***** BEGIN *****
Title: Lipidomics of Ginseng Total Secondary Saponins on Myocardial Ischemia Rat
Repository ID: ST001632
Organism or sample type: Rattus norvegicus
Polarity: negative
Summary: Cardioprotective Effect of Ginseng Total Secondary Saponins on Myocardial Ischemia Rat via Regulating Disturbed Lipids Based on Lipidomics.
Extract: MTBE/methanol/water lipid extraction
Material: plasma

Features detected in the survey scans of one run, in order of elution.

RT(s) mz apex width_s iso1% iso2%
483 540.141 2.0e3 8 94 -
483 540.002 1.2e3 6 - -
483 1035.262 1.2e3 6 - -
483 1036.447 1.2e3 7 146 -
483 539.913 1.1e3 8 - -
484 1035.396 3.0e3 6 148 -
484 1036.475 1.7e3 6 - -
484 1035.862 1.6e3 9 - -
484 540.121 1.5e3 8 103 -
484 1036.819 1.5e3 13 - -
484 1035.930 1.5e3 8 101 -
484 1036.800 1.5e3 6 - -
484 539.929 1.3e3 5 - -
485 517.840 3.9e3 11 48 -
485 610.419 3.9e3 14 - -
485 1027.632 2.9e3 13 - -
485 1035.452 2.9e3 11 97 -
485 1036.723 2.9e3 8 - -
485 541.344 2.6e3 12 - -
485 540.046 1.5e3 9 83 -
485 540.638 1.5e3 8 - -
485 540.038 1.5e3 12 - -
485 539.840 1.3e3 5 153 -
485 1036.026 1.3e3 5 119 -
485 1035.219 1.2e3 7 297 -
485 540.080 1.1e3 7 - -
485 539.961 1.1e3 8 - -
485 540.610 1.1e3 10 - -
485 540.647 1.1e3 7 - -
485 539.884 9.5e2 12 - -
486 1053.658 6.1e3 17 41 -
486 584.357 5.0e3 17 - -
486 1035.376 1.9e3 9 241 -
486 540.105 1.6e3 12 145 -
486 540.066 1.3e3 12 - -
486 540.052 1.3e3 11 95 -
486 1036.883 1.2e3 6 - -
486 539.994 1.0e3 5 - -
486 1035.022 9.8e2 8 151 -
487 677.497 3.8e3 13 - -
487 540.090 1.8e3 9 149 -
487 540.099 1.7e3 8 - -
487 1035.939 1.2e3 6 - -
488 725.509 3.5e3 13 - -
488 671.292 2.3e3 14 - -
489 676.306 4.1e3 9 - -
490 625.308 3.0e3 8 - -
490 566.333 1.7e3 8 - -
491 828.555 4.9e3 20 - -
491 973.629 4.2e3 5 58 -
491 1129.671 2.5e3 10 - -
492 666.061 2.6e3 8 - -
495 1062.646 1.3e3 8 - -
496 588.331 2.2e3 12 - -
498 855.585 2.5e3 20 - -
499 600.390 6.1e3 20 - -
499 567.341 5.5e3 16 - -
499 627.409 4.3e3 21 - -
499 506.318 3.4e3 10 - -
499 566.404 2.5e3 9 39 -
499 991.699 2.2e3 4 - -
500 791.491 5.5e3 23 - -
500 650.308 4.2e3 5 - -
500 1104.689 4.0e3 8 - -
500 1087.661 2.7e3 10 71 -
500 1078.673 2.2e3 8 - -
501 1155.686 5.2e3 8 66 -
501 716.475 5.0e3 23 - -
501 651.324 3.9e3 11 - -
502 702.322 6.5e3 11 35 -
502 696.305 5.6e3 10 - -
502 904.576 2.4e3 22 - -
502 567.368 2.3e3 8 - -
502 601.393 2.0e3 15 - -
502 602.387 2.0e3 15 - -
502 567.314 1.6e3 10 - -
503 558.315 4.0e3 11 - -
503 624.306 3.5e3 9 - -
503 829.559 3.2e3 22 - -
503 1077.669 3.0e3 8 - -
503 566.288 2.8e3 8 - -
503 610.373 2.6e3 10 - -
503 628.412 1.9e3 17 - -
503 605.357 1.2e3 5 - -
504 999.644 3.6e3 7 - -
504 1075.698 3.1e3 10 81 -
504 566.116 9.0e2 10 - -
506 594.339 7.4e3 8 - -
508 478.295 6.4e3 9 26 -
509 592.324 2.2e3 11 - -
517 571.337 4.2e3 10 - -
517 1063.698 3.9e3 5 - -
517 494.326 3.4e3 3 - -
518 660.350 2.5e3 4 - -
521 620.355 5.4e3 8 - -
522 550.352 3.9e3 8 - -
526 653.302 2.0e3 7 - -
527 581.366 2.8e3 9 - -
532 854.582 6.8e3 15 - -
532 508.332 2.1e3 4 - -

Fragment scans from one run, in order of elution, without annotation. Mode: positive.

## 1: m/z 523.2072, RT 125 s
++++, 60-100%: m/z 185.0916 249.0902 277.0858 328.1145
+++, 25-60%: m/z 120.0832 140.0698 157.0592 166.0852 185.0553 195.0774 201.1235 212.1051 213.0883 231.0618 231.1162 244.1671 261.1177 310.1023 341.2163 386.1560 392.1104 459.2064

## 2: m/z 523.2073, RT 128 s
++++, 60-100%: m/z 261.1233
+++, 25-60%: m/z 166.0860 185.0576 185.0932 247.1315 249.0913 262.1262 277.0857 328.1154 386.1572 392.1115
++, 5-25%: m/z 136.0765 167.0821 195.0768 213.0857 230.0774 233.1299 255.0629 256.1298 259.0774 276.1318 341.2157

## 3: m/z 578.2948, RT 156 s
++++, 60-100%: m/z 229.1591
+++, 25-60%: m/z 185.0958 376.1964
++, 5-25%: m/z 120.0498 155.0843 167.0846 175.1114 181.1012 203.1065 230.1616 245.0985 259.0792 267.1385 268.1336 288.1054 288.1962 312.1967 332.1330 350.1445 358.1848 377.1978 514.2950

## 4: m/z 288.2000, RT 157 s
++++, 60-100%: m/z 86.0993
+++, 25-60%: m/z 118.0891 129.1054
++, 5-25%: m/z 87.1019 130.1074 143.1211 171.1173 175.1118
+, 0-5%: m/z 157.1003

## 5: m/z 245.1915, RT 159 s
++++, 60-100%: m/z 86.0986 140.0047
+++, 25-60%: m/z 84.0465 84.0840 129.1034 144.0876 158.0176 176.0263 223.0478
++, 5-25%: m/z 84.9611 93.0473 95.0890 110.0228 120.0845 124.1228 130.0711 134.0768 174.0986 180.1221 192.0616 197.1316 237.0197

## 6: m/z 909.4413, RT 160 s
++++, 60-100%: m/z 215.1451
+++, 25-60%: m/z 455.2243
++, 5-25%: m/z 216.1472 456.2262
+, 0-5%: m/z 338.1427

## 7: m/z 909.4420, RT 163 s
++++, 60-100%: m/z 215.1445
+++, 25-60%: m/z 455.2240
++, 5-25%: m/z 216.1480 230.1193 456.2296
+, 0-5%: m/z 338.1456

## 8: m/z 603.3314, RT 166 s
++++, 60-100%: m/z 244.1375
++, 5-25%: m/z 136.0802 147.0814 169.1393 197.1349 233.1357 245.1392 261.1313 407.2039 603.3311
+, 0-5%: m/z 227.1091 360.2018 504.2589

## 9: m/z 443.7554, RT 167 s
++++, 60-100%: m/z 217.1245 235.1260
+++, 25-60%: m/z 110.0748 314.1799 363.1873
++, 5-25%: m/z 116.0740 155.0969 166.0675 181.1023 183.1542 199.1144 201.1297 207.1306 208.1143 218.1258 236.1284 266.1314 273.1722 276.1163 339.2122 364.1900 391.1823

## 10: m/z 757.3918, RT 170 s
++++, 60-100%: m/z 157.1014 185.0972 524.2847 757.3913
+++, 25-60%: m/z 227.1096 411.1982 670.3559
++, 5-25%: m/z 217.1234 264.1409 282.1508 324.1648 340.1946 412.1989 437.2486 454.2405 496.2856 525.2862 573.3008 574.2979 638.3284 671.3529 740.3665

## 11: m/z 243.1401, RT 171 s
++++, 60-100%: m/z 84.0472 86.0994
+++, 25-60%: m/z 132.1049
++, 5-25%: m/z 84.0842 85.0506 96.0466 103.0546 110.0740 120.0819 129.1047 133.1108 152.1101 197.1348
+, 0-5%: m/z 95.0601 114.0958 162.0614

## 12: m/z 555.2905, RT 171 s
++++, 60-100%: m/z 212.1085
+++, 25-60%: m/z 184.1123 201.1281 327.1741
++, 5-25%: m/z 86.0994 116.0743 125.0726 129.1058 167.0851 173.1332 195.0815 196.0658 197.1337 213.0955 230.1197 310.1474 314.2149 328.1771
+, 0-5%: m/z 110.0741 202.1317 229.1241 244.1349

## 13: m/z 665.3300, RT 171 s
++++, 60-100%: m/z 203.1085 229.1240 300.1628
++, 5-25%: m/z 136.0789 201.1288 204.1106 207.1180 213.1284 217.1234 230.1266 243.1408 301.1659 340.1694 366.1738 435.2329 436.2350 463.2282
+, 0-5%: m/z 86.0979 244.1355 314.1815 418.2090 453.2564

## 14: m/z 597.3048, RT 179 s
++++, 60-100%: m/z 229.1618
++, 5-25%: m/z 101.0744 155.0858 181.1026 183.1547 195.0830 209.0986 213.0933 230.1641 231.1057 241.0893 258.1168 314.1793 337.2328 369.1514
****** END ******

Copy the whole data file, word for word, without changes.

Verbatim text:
Title: Lipidomics of Ginseng Total Secondary Saponins on Myocardial Ischemia Rat
Repository ID: ST001632
Organism or sample type: Rattus norvegicus
Polarity: negative
Summary: Cardioprotective Effect of Ginseng Total Secondary Saponins on Myocardial Ischemia Rat via Regulating Disturbed Lipids Based on Lipidomics.
Extract: MTBE/methanol/water lipid extraction
Material: plasma

Features detected in the survey scans of one run, in order of elution.

RT(s) mz apex width_s iso1% iso2%
483 540.141 2.0e3 8 94 -
483 540.002 1.2e3 6 - -
483 1035.262 1.2e3 6 - -
483 1036.447 1.2e3 7 146 -
483 539.913 1.1e3 8 - -
484 1035.396 3.0e3 6 148 -
484 1036.475 1.7e3 6 - -
484 1035.862 1.6e3 9 - -
484 540.121 1.5e3 8 103 -
484 1036.819 1.5e3 13 - -
484 1035.930 1.5e3 8 101 -
484 1036.800 1.5e3 6 - -
484 539.929 1.3e3 5 - -
485 517.840 3.9e3 11 48 -
485 610.419 3.9e3 14 - -
485 1027.632 2.9e3 13 - -
485 1035.452 2.9e3 11 97 -
485 1036.723 2.9e3 8 - -
485 541.344 2.6e3 12 - -
485 540.046 1.5e3 9 83 -
485 540.638 1.5e3 8 - -
485 540.038 1.5e3 12 - -
485 539.840 1.3e3 5 153 -
485 1036.026 1.3e3 5 119 -
485 1035.219 1.2e3 7 297 -
485 540.080 1.1e3 7 - -
485 539.961 1.1e3 8 - -
485 540.610 1.1e3 10 - -
485 540.647 1.1e3 7 - -
485 539.884 9.5e2 12 - -
486 1053.658 6.1e3 17 41 -
486 584.357 5.0e3 17 - -
486 1035.376 1.9e3 9 241 -
486 540.105 1.6e3 12 145 -
486 540.066 1.3e3 12 - -
486 540.052 1.3e3 11 95 -
486 1036.883 1.2e3 6 - -
486 539.994 1.0e3 5 - -
486 1035.022 9.8e2 8 151 -
487 677.497 3.8e3 13 - -
487 540.090 1.8e3 9 149 -
487 540.099 1.7e3 8 - -
487 1035.939 1.2e3 6 - -
488 725.509 3.5e3 13 - -
488 671.292 2.3e3 14 - -
489 676.306 4.1e3 9 - -
490 625.308 3.0e3 8 - -
490 566.333 1.7e3 8 - -
491 828.555 4.9e3 20 - -
491 973.629 4.2e3 5 58 -
491 1129.671 2.5e3 10 - -
492 666.061 2.6e3 8 - -
495 1062.646 1.3e3 8 - -
496 588.331 2.2e3 12 - -
498 855.585 2.5e3 20 - -
499 600.390 6.1e3 20 - -
499 567.341 5.5e3 16 - -
499 627.409 4.3e3 21 - -
499 506.318 3.4e3 10 - -
499 566.404 2.5e3 9 39 -
499 991.699 2.2e3 4 - -
500 791.491 5.5e3 23 - -
500 650.308 4.2e3 5 - -
500 1104.689 4.0e3 8 - -
500 1087.661 2.7e3 10 71 -
500 1078.673 2.2e3 8 - -
501 1155.686 5.2e3 8 66 -
501 716.475 5.0e3 23 - -
501 651.324 3.9e3 11 - -
502 702.322 6.5e3 11 35 -
502 696.305 5.6e3 10 - -
502 904.576 2.4e3 22 - -
502 567.368 2.3e3 8 - -
502 601.393 2.0e3 15 - -
502 602.387 2.0e3 15 - -
502 567.314 1.6e3 10 - -
503 558.315 4.0e3 11 - -
503 624.306 3.5e3 9 - -
503 829.559 3.2e3 22 - -
503 1077.669 3.0e3 8 - -
503 566.288 2.8e3 8 - -
503 610.373 2.6e3 10 - -
503 628.412 1.9e3 17 - -
503 605.357 1.2e3 5 - -
504 999.644 3.6e3 7 - -
504 1075.698 3.1e3 10 81 -
504 566.116 9.0e2 10 - -
506 594.339 7.4e3 8 - -
508 478.295 6.4e3 9 26 -
509 592.324 2.2e3 11 - -
517 571.337 4.2e3 10 - -
517 1063.698 3.9e3 5 - -
517 494.326 3.4e3 3 - -
518 660.350 2.5e3 4 - -
521 620.355 5.4e3 8 - -
522 550.352 3.9e3 8 - -
526 653.302 2.0e3 7 - -
527 581.366 2.8e3 9 - -
532 854.582 6.8e3 15 - -
532 508.332 2.1e3 4 - -

Fragment scans from one run, in order of elution, without annotation. Mode: positive.

## 1: m/z 523.2072, RT 125 s
++++, 60-100%: m/z 185.0916 249.0902 277.0858 328.1145
+++, 25-60%: m/z 120.0832 140.0698 157.0592 166.0852 185.0553 195.0774 201.1235 212.1051 213.0883 231.0618 231.1162 244.1671 261.1177 310.1023 341.2163 386.1560 392.1104 459.2064

## 2: m/z 523.2073, RT 128 s
++++, 60-100%: m/z 261.1233
+++, 25-60%: m/z 166.0860 185.0576 185.0932 247.1315 249.0913 262.1262 277.0857 328.1154 386.1572 392.1115
++, 5-25%: m/z 136.0765 167.0821 195.0768 213.0857 230.0774 233.1299 255.0629 256.1298 259.0774 276.1318 341.2157

## 3: m/z 578.2948, RT 156 s
++++, 60-100%: m/z 229.1591
+++, 25-60%: m/z 185.0958 376.1964
++, 5-25%: m/z 120.0498 155.0843 167.0846 175.1114 181.1012 203.1065 230.1616 245.0985 259.0792 267.1385 268.1336 288.1054 288.1962 312.1967 332.1330 350.1445 358.1848 377.1978 514.2950

## 4: m/z 288.2000, RT 157 s
++++, 60-100%: m/z 86.0993
+++, 25-60%: m/z 118.0891 129.1054
++, 5-25%: m/z 87.1019 130.1074 143.1211 171.1173 175.1118
+, 0-5%: m/z 157.1003

## 5: m/z 245.1915, RT 159 s
++++, 60-100%: m/z 86.0986 140.0047
+++, 25-60%: m/z 84.0465 84.0840 129.1034 144.0876 158.0176 176.0263 223.0478
++, 5-25%: m/z 84.9611 93.0473 95.0890 110.0228 120.0845 124.1228 130.0711 134.0768 174.0986 180.1221 192.0616 197.1316 237.0197

## 6: m/z 909.4413, RT 160 s
++++, 60-100%: m/z 215.1451
+++, 25-60%: m/z 455.2243
++, 5-25%: m/z 216.1472 456.2262
+, 0-5%: m/z 338.1427

## 7: m/z 909.4420, RT 163 s
++++, 60-100%: m/z 215.1445
+++, 25-60%: m/z 455.2240
++, 5-25%: m/z 216.1480 230.1193 456.2296
+, 0-5%: m/z 338.1456

## 8: m/z 603.3314, RT 166 s
++++, 60-100%: m/z 244.1375
++, 5-25%: m/z 136.0802 147.0814 169.1393 197.1349 233.1357 245.1392 261.1313 407.2039 603.3311
+, 0-5%: m/z 227.1091 360.2018 504.2589

## 9: m/z 443.7554, RT 167 s
++++, 60-100%: m/z 217.1245 235.1260
+++, 25-60%: m/z 110.0748 314.1799 363.1873
++, 5-25%: m/z 116.0740 155.0969 166.0675 181.1023 183.1542 199.1144 201.1297 207.1306 208.1143 218.1258 236.1284 266.1314 273.1722 276.1163 339.2122 364.1900 391.1823

## 10: m/z 757.3918, RT 170 s
++++, 60-100%: m/z 157.1014 185.0972 524.2847 757.3913
+++, 25-60%: m/z 227.1096 411.1982 670.3559
++, 5-25%: m/z 217.1234 264.1409 282.1508 324.1648 340.1946 412.1989 437.2486 454.2405 496.2856 525.2862 573.3008 574.2979 638.3284 671.3529 740.3665

## 11: m/z 243.1401, RT 171 s
++++, 60-100%: m/z 84.0472 86.0994
+++, 25-60%: m/z 132.1049
++, 5-25%: m/z 84.0842 85.0506 96.0466 103.0546 110.0740 120.0819 129.1047 133.1108 152.1101 197.1348
+, 0-5%: m/z 95.0601 114.0958 162.0614

## 12: m/z 555.2905, RT 171 s
++++, 60-100%: m/z 212.1085
+++, 25-60%: m/z 184.1123 201.1281 327.1741
++, 5-25%: m/z 86.0994 116.0743 125.0726 129.1058 167.0851 173.1332 195.0815 196.0658 197.1337 213.0955 230.1197 310.1474 314.2149 328.1771
+, 0-5%: m/z 110.0741 202.1317 229.1241 244.1349

## 13: m/z 665.3300, RT 171 s
++++, 60-100%: m/z 203.1085 229.1240 300.1628
++, 5-25%: m/z 136.0789 201.1288 204.1106 207.1180 213.1284 217.1234 230.1266 243.1408 301.1659 340.1694 366.1738 435.2329 436.2350 463.2282
+, 0-5%: m/z 86.0979 244.1355 314.1815 418.2090 453.2564

## 14: m/z 597.3048, RT 179 s
++++, 60-100%: m/z 229.1618
++, 5-25%: m/z 101.0744 155.0858 181.1026 183.1547 195.0830 209.0986 213.0933 230.1641 231.1057 241.0893 258.1168 314.1793 337.2328 369.1514